The project was expected to be finished by 2008 but because the start of the project was delayed by four months due to the holding of the Association of Southeast Nations (ASEAN) summit, the date of completion was moved.
Domingo said the project is among the top priorities of President Arroyo, who he said will be in Cebu next week to inspect the subway.
The President will also check on the progress of the P2.4-billion Cebu North Coastal Road Project (CNCRP), said Domingo, adding that the project will be completed five months ahead of schedule.
The Cansaga Bay Bridge, which is a component of CNCRP, is now about to be finished.
By JAMES A. LOYOLA
Philippine Savings Bank (PSBank), the country’s second largest thrift bank, posted a 32 percent jump in unaudited net income last year to P1.24 billion from the P940 million earned in 2008.
In a disclosure to the Philippine Stock Exchange, the bank said the 2009 figure is the highest net income level achieved in its history.
PSBank’s sustained growth track during the year resulted in a 25 percent increase in its total net revenues to P6.36 billion in 2009.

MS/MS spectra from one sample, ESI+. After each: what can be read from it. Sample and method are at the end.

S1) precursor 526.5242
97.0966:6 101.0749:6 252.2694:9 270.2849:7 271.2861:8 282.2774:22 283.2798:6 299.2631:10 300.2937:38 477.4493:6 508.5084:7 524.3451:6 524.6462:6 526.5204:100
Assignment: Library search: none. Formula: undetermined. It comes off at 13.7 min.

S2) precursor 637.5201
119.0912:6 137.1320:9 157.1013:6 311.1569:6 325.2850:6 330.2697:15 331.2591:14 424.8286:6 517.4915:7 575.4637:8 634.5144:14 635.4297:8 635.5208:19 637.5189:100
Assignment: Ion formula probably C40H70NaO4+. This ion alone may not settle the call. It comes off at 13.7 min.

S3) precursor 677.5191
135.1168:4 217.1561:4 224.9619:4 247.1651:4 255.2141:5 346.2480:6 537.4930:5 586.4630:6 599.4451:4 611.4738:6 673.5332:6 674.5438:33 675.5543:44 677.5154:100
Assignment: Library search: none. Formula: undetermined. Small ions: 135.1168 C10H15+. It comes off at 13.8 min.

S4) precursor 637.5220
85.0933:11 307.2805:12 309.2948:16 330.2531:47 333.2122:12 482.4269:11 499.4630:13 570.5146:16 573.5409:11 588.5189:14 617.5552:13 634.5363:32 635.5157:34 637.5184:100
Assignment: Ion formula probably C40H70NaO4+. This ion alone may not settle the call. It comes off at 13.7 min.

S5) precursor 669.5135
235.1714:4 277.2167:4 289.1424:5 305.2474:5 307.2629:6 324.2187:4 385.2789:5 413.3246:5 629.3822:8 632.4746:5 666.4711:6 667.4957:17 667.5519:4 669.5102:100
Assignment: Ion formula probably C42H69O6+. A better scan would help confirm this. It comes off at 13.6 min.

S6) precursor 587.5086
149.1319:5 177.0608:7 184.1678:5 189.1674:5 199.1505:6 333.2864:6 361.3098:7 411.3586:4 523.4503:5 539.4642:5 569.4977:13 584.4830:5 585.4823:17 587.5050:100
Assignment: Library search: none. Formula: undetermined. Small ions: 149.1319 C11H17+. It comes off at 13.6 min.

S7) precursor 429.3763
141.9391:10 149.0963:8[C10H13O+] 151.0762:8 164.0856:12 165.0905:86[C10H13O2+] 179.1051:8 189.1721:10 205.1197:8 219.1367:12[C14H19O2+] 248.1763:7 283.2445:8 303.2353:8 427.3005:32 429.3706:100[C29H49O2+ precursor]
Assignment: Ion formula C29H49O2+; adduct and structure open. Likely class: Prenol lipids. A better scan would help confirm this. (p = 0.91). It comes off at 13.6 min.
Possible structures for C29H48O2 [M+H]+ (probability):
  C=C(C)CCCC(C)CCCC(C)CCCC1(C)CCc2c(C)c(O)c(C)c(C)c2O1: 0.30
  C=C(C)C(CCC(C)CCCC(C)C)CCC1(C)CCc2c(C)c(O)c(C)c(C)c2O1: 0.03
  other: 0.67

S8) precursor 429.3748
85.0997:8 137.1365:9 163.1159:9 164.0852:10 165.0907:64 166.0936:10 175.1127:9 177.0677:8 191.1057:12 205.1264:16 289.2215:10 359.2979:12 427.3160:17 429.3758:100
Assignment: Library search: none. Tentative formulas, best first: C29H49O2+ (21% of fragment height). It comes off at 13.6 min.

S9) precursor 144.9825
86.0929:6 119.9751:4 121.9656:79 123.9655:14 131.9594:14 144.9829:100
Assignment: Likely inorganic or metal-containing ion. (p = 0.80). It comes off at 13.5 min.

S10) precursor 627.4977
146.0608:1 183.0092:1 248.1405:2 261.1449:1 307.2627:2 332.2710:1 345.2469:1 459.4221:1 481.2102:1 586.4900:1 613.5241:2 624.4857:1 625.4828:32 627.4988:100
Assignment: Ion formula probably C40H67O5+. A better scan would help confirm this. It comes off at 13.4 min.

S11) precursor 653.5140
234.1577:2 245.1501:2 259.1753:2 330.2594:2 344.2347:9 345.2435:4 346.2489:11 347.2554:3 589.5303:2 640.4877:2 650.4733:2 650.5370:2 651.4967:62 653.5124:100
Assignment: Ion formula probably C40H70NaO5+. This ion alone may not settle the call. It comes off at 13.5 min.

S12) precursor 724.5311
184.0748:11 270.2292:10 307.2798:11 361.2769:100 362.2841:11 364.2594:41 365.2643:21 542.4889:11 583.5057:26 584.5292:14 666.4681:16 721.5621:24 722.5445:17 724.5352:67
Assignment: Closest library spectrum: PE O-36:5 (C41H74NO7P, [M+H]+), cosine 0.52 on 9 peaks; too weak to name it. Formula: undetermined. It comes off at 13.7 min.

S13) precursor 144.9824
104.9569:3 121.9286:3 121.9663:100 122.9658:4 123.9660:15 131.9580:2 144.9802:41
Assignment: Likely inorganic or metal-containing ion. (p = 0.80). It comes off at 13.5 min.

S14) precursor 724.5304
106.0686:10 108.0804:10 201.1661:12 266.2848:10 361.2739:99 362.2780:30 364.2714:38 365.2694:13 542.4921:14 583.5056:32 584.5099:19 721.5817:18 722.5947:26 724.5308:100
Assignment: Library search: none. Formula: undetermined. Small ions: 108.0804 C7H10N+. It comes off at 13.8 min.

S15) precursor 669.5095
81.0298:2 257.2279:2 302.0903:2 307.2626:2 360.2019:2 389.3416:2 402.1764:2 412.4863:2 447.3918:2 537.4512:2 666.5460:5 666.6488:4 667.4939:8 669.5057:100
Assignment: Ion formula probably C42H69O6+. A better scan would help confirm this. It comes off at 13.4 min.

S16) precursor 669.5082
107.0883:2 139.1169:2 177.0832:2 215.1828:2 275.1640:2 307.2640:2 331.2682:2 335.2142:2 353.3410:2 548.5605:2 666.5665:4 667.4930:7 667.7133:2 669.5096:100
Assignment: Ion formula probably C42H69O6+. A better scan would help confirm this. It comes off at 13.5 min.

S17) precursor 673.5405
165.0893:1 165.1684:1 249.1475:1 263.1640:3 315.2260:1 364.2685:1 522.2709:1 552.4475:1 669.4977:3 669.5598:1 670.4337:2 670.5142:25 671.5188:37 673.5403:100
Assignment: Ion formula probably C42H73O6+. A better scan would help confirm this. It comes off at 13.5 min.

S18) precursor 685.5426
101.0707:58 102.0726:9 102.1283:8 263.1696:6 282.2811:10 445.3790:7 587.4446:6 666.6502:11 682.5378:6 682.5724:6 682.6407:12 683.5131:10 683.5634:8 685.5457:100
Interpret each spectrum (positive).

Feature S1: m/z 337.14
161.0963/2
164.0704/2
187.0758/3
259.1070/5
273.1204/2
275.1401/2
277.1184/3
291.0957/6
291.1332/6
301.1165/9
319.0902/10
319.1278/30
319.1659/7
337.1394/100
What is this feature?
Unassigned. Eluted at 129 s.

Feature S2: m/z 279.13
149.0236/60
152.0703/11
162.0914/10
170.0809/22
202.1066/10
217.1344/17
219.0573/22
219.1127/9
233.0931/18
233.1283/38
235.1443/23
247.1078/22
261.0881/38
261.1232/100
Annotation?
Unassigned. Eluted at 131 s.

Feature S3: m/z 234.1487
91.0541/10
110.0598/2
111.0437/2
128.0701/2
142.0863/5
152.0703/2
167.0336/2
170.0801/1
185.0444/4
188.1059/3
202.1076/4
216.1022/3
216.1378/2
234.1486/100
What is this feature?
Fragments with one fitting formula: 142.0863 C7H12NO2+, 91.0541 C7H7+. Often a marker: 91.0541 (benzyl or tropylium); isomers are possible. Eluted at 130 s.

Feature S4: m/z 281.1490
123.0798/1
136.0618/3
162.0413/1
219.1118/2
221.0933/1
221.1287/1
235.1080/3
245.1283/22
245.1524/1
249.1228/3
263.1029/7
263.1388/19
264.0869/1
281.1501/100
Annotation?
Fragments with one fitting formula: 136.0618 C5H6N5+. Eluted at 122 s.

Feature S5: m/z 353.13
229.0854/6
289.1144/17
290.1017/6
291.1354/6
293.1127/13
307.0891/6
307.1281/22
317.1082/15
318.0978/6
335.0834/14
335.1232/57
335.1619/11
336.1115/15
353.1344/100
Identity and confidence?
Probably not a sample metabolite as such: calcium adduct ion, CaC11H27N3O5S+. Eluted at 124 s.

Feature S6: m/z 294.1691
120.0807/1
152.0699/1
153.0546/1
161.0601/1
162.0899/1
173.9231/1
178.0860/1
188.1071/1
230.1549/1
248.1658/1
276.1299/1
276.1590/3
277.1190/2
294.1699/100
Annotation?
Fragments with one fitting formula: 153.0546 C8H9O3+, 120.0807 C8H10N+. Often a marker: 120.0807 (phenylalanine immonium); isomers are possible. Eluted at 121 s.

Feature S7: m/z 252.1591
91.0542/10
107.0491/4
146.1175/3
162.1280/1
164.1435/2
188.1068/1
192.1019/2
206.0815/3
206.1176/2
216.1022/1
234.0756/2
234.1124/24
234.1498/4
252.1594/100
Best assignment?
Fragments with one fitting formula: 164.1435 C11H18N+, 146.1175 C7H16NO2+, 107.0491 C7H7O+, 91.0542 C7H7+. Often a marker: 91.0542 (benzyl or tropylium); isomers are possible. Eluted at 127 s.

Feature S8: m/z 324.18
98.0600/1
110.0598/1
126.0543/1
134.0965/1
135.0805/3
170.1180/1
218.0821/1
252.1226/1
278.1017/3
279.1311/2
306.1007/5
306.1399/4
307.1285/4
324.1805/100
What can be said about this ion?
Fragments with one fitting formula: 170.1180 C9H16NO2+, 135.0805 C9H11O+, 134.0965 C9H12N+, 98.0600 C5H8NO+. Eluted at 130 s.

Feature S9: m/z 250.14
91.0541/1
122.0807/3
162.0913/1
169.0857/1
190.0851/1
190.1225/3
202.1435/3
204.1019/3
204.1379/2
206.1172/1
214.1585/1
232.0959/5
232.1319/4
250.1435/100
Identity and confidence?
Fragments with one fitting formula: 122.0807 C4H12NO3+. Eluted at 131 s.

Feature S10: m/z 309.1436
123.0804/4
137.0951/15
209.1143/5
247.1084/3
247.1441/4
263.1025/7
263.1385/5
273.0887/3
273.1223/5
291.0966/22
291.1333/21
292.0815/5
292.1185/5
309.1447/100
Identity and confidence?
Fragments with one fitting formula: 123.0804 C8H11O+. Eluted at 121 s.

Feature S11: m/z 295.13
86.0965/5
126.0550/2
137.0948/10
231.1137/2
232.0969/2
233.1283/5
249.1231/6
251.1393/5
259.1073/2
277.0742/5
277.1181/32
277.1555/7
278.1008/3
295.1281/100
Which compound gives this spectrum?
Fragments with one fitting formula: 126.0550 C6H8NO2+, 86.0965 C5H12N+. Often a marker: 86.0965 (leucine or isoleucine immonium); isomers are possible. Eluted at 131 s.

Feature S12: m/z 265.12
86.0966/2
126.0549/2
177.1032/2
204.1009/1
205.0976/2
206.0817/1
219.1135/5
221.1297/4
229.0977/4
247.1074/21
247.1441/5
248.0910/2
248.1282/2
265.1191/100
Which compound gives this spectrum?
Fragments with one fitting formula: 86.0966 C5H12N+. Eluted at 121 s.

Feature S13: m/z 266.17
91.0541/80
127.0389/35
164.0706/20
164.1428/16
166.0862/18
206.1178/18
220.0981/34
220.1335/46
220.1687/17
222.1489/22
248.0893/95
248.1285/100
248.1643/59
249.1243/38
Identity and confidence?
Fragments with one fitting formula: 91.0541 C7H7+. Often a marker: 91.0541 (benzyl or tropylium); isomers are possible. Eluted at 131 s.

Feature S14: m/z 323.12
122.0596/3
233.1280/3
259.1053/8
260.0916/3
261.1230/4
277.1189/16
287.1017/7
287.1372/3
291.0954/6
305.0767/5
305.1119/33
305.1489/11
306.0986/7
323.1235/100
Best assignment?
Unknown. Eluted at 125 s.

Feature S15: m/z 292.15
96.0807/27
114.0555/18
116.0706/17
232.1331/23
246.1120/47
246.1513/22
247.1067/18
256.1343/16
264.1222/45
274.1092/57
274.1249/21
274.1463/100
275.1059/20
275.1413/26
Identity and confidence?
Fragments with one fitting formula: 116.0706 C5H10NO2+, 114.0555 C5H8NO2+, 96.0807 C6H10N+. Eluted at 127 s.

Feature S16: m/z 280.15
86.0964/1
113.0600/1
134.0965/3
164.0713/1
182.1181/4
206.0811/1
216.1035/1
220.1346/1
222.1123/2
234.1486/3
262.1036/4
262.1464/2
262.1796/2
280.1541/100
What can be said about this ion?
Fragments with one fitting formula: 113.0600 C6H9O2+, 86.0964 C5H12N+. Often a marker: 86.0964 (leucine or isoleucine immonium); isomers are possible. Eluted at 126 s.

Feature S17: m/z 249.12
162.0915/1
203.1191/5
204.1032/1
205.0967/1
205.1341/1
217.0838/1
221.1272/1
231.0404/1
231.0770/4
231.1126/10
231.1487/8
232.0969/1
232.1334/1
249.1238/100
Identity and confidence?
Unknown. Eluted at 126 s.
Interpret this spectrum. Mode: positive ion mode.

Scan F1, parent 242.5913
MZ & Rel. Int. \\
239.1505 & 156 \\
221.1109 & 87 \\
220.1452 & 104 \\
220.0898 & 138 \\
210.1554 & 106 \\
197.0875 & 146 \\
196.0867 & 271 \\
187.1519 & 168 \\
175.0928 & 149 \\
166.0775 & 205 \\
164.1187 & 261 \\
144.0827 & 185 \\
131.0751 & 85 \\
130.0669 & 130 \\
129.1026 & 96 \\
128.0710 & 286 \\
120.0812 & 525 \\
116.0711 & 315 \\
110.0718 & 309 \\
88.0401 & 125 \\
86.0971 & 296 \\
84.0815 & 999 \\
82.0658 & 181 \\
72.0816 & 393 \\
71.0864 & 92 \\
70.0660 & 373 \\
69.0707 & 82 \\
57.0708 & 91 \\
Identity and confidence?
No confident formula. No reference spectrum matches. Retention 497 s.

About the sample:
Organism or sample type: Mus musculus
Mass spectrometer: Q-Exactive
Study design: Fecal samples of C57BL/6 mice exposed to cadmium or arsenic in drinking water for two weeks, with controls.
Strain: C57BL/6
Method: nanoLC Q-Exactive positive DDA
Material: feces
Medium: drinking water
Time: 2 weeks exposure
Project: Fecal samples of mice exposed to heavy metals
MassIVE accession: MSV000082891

The expansion in revenues was comprised of a 30 percent improvement in net interest income and an 11 percent increase in non-interest income.
The growth in interest income was supported by the stable interest rate environment and the healthy expansion of its core lending business during the year
“I am very pleased with the record-breaking figures that the bank has achieved for 2009. This is a result of the healthy expansion of our core lending business backed by better-than-expected economic conditions last year,” said PSBank President Pascual M. Garcia III.
He added that “this financial milestone definitely augurs well for 2010 and in the mid-term.”
PSBank’s total assets rose 25 percent during the year to P93.09 billion. Gross loans increased 15 percent while consumer loans expanded at a 10 percent clip to P37.99 billion. PSBank’s loan portfolio continues to focus on the consumer with 78 percent of its portfolio in this sector.
The bank’s active participation in recent corporate issuances of Meralco, Aboitiz and PLDT among others also allowed its loan portfolio to expand significantly.
On the other hand, its investment securities totalled P23.30 billion, a year-on-year expansion of 19 percent from P19.50 billion in 2008.
Even with an expanded loan portfolio, the Bank was able to improve the quality of its asset base with its non-performing loans (NPL) ratio at 5.5 percent and its NPL coverage ratio at 68 percent as of end-2009.
The First Philippine Republic was proclaimed on January 23, 1899, after President Emilio F. Aguinaldo's declaration of Philippine Independence on June 12, 1898. It adopted the Constitucion Politica de la Republica Filipina and replaced the dictatorial government established by the Truce of Biyak-na-Bato on December 15, 1897. The First Philippine Republic existed from January 23, 1899, to July 4, 1902, when United States President Theodore B. Roosevelt proclaimed the official end of the Filipino-American War.